We can’t sit by and let gun-toting criminals tear apart certain neighborhoods in this city.
We need to be doing anything and everything we can to push back against what’s happening.
That’s why I am writing about a novel idea by 30 funeral directors who plan to drive empty hearses through the city this weekend to remind people about the dangers of gun violence and other ills such as COVID-19 and opioid abuse.
Yes, you read that correctly. Funeral directors. They are frontline workers who process the bullet-ridden bodies of gun-violence victims and console grieving families. They know better than many about the toll gun violence takes on people’s lives.
“There’s nothing we can do to stop gun violence except for bring awareness about what the end result will be,” said Lisa Edwards, owner of Yarborough & Rocke Funeral Home in the 1000 block of North 63rd Street in Overbrook. “I think every kid who sees someone get shot in the movies thinks that they get back up and make another movie. It doesn’t work like that in real life. It’s very much the end.”
I hope a whole lot of funeral directors turn out.
Certain young male residents could use a visual reminder about where it is that they’re headed if they don’t change their gunslinging ways. If I were the mother of a wayward teen, I’d make sure he was outside when the slow procession of hearses passed so he could get a good look and think about his life.
It’s a reach, I know. But I’m so tired of all the senseless killings. Something has to give. Residents shouldn’t have to cower inside their homes as gunfire rings out night after night. There were 386 homicides as of Oct. 19, up 38% compared with this time last year, according to the Philadelphia Police Department. The vast majority of the victims are Black males ages 18 to 24.
Not much else is working to change things. So, when people come up with offbeat ideas such as the one proposed by members of the Quaker City Funeral Association, I think, what’s the harm?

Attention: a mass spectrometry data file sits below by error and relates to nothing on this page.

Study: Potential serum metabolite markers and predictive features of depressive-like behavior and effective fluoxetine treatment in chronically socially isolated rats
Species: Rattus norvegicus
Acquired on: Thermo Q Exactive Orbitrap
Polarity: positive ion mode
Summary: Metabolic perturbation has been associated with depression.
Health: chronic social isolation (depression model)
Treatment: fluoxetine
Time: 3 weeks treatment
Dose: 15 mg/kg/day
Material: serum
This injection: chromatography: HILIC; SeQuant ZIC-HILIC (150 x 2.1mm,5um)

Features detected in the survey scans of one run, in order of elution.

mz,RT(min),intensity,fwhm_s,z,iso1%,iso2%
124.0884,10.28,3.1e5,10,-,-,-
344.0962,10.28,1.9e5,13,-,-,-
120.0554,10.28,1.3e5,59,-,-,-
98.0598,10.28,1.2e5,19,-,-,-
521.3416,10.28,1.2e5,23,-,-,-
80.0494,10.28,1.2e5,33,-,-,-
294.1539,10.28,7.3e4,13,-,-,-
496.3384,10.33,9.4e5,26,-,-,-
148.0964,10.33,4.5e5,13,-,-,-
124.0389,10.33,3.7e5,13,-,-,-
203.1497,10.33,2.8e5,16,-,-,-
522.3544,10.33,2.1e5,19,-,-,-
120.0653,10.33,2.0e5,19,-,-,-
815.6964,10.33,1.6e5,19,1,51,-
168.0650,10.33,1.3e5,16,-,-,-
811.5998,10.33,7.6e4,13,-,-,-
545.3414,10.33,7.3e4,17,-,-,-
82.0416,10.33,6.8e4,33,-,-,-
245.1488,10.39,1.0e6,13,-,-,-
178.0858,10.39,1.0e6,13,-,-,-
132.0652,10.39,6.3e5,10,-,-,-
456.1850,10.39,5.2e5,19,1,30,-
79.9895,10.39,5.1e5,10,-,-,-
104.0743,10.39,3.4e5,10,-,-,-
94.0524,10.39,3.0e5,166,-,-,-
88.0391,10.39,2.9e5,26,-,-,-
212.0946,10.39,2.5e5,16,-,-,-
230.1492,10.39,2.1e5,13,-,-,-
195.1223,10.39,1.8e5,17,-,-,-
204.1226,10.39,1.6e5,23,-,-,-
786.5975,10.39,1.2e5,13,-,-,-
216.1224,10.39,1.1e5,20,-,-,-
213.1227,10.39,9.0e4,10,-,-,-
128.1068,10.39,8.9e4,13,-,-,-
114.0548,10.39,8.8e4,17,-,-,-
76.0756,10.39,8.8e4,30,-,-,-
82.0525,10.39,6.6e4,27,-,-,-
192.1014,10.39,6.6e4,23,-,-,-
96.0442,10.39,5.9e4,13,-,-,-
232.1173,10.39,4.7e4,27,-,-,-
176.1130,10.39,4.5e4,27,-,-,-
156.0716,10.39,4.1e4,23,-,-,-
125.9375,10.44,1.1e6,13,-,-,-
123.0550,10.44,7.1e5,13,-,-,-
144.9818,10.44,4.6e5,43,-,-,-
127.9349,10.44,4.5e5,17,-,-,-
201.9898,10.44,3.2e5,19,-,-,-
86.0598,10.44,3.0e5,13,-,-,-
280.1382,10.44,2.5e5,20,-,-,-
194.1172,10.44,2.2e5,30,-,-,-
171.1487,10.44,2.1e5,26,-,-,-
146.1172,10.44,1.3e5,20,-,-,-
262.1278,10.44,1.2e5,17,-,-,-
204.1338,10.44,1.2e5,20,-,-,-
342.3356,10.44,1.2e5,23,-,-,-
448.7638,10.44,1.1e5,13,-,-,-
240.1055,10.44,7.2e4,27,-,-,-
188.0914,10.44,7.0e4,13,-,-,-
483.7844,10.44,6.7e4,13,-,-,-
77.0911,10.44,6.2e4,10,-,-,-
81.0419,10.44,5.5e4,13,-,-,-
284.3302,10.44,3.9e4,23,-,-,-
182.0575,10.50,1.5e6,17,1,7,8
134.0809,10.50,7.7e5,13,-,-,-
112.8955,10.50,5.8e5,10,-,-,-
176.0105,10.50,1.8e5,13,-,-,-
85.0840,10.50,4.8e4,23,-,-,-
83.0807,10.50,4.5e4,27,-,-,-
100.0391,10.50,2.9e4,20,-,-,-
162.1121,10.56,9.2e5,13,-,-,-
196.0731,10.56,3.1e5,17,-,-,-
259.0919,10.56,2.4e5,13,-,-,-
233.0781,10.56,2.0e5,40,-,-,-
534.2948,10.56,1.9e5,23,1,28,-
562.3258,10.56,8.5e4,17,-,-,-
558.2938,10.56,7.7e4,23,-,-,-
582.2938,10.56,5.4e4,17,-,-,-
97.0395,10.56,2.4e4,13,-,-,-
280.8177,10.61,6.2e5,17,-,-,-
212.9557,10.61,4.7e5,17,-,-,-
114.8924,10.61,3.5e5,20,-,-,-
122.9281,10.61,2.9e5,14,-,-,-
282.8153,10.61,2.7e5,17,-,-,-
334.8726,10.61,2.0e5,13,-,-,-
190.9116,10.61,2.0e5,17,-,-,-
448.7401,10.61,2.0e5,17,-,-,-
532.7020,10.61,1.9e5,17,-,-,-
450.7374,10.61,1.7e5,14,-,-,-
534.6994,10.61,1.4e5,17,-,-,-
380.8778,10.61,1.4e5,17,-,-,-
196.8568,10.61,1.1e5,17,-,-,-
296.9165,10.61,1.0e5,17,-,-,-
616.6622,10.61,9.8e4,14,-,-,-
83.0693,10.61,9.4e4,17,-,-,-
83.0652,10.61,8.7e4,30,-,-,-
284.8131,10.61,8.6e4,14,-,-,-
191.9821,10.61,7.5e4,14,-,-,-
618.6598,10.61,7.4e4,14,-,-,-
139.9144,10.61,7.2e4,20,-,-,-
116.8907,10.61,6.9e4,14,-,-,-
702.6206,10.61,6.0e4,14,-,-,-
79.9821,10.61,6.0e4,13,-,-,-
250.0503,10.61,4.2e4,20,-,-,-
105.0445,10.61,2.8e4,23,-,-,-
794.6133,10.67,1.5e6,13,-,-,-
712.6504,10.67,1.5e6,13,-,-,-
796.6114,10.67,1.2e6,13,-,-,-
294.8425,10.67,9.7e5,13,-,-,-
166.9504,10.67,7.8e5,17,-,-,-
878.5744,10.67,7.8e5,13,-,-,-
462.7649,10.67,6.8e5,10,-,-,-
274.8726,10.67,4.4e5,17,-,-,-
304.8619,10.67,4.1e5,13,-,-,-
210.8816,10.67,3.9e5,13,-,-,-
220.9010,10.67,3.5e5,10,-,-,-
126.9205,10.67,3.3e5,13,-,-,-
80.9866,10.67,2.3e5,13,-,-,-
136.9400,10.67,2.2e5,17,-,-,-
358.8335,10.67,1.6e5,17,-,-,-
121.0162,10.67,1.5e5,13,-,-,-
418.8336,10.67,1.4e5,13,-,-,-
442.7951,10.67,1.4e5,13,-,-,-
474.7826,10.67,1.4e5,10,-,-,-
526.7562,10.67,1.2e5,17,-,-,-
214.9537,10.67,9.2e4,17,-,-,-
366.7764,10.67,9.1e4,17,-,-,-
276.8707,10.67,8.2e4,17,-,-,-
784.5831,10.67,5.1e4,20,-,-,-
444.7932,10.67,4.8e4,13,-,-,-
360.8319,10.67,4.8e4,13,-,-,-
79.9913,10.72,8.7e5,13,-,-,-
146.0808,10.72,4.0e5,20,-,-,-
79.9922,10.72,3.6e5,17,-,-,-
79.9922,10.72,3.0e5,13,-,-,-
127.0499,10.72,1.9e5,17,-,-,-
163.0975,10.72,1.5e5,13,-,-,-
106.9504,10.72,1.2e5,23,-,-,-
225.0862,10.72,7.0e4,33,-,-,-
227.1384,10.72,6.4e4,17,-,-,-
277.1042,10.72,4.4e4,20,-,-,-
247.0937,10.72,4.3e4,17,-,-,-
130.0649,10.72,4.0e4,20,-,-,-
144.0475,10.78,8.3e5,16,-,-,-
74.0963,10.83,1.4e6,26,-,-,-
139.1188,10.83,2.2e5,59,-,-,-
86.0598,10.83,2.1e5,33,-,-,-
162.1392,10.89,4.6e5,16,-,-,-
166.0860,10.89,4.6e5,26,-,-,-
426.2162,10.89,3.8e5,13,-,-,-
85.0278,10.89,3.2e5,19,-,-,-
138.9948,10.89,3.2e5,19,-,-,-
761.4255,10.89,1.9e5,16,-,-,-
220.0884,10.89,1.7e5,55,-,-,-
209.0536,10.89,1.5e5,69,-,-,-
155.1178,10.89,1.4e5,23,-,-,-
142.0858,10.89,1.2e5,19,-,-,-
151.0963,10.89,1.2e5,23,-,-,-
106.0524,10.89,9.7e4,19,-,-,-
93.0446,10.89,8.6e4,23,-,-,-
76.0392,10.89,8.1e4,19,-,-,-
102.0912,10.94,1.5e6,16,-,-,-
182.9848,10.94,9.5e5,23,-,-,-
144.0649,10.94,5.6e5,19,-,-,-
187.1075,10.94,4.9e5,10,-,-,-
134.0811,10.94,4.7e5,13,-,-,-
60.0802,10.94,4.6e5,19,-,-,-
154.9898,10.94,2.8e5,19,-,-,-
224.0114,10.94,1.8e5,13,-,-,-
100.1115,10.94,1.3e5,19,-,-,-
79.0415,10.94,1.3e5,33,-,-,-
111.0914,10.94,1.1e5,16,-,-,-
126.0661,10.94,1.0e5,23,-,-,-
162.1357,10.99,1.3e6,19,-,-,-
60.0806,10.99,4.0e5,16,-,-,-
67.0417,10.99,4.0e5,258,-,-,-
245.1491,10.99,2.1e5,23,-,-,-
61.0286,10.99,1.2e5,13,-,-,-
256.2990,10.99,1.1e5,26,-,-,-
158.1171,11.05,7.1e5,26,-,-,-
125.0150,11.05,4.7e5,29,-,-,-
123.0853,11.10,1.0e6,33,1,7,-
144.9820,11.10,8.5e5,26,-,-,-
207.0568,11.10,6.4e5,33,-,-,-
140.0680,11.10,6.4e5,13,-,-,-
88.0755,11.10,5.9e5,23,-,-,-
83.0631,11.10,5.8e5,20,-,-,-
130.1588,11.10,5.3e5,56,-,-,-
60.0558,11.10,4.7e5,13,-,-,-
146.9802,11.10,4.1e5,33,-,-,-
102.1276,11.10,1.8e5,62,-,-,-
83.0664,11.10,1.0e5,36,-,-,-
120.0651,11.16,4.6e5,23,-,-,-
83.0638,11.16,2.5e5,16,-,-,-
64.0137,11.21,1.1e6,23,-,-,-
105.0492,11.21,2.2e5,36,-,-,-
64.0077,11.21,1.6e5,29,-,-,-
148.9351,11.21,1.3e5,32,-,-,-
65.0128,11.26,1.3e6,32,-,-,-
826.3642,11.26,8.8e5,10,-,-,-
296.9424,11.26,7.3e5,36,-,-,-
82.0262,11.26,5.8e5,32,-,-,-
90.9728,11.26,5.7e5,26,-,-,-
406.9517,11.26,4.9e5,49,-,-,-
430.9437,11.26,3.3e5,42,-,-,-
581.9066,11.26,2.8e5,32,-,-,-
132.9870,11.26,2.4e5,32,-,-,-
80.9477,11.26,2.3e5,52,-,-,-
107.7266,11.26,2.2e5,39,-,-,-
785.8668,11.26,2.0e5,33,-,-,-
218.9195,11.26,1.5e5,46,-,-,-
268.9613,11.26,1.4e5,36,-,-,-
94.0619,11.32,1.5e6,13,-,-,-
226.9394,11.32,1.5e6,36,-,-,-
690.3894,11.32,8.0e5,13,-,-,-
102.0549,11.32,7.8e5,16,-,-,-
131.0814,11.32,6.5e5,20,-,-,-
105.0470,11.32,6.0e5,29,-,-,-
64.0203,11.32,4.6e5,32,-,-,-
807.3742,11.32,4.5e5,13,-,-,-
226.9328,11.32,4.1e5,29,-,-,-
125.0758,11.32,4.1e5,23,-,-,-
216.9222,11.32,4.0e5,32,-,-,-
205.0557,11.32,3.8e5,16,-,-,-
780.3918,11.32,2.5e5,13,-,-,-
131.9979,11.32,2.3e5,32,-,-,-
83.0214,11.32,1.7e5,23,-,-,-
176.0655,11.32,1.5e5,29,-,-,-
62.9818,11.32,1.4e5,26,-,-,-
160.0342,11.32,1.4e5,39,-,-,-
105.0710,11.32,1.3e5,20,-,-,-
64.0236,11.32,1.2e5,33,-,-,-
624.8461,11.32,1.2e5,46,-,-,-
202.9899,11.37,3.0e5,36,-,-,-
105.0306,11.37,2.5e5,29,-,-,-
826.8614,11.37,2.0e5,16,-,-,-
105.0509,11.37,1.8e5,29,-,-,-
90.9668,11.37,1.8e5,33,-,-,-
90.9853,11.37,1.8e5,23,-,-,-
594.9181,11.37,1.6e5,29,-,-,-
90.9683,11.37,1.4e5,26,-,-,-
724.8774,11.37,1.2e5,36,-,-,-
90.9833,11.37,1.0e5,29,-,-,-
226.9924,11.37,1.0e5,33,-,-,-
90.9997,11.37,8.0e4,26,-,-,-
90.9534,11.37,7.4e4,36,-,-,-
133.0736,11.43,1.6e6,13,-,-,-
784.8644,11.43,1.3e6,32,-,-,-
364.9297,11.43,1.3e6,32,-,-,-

Participants plan to meet at Broad and Olney at 1:30 p.m. on Sunday and at 2 p.m. begin parading their hearses through the city’s most violent and impoverished neighborhoods. The vehicles will be adorned with signs calling attention to a variety of epidemics dogging the city — COVID-19, gun violence, and opioid abuse — as well as reminding residents to vote on or before Nov. 3. Participants intentionally set out to keep their focus broad.
After all, they’re funeral directors. The last six months have been particularly grueling for them and their businesses, which have struggled to keep up with all of the deaths from COVID, gun violence, and opioids.
“We want to bring awareness to this city of all that’s going,” said Escamillio Jones, of Escamillio D. Jones Funeral Home in the 4100 block of L Street in Juniata. “Everybody said, ‘I’m in. Put me down.' Some people are even sending two hearses.”
I say the more the better.
Funeral directors in Tallahassee, Fla., and Baltimore tried something similar last summer to try to reduce gun violence. It didn’t solve either city’s crime problem. But maybe for a minute, some bad actors who witnessed the demonstrations may have paused and thought about the ramifications of what they were doing.
“We need police, politicians, academicians, community advocates, and, yes, funeral directors to help people understand how much violence affects everyone,” said Darin Toliver, a cofounder of the Black Men at Penn School of Social Work. “If their approach of displaying the realities of death would help save a life, then, yes, it’s worth it.”
If the funeral directors can make even one gunslinger reconsider how he’s living, then this parade won’t be in vain.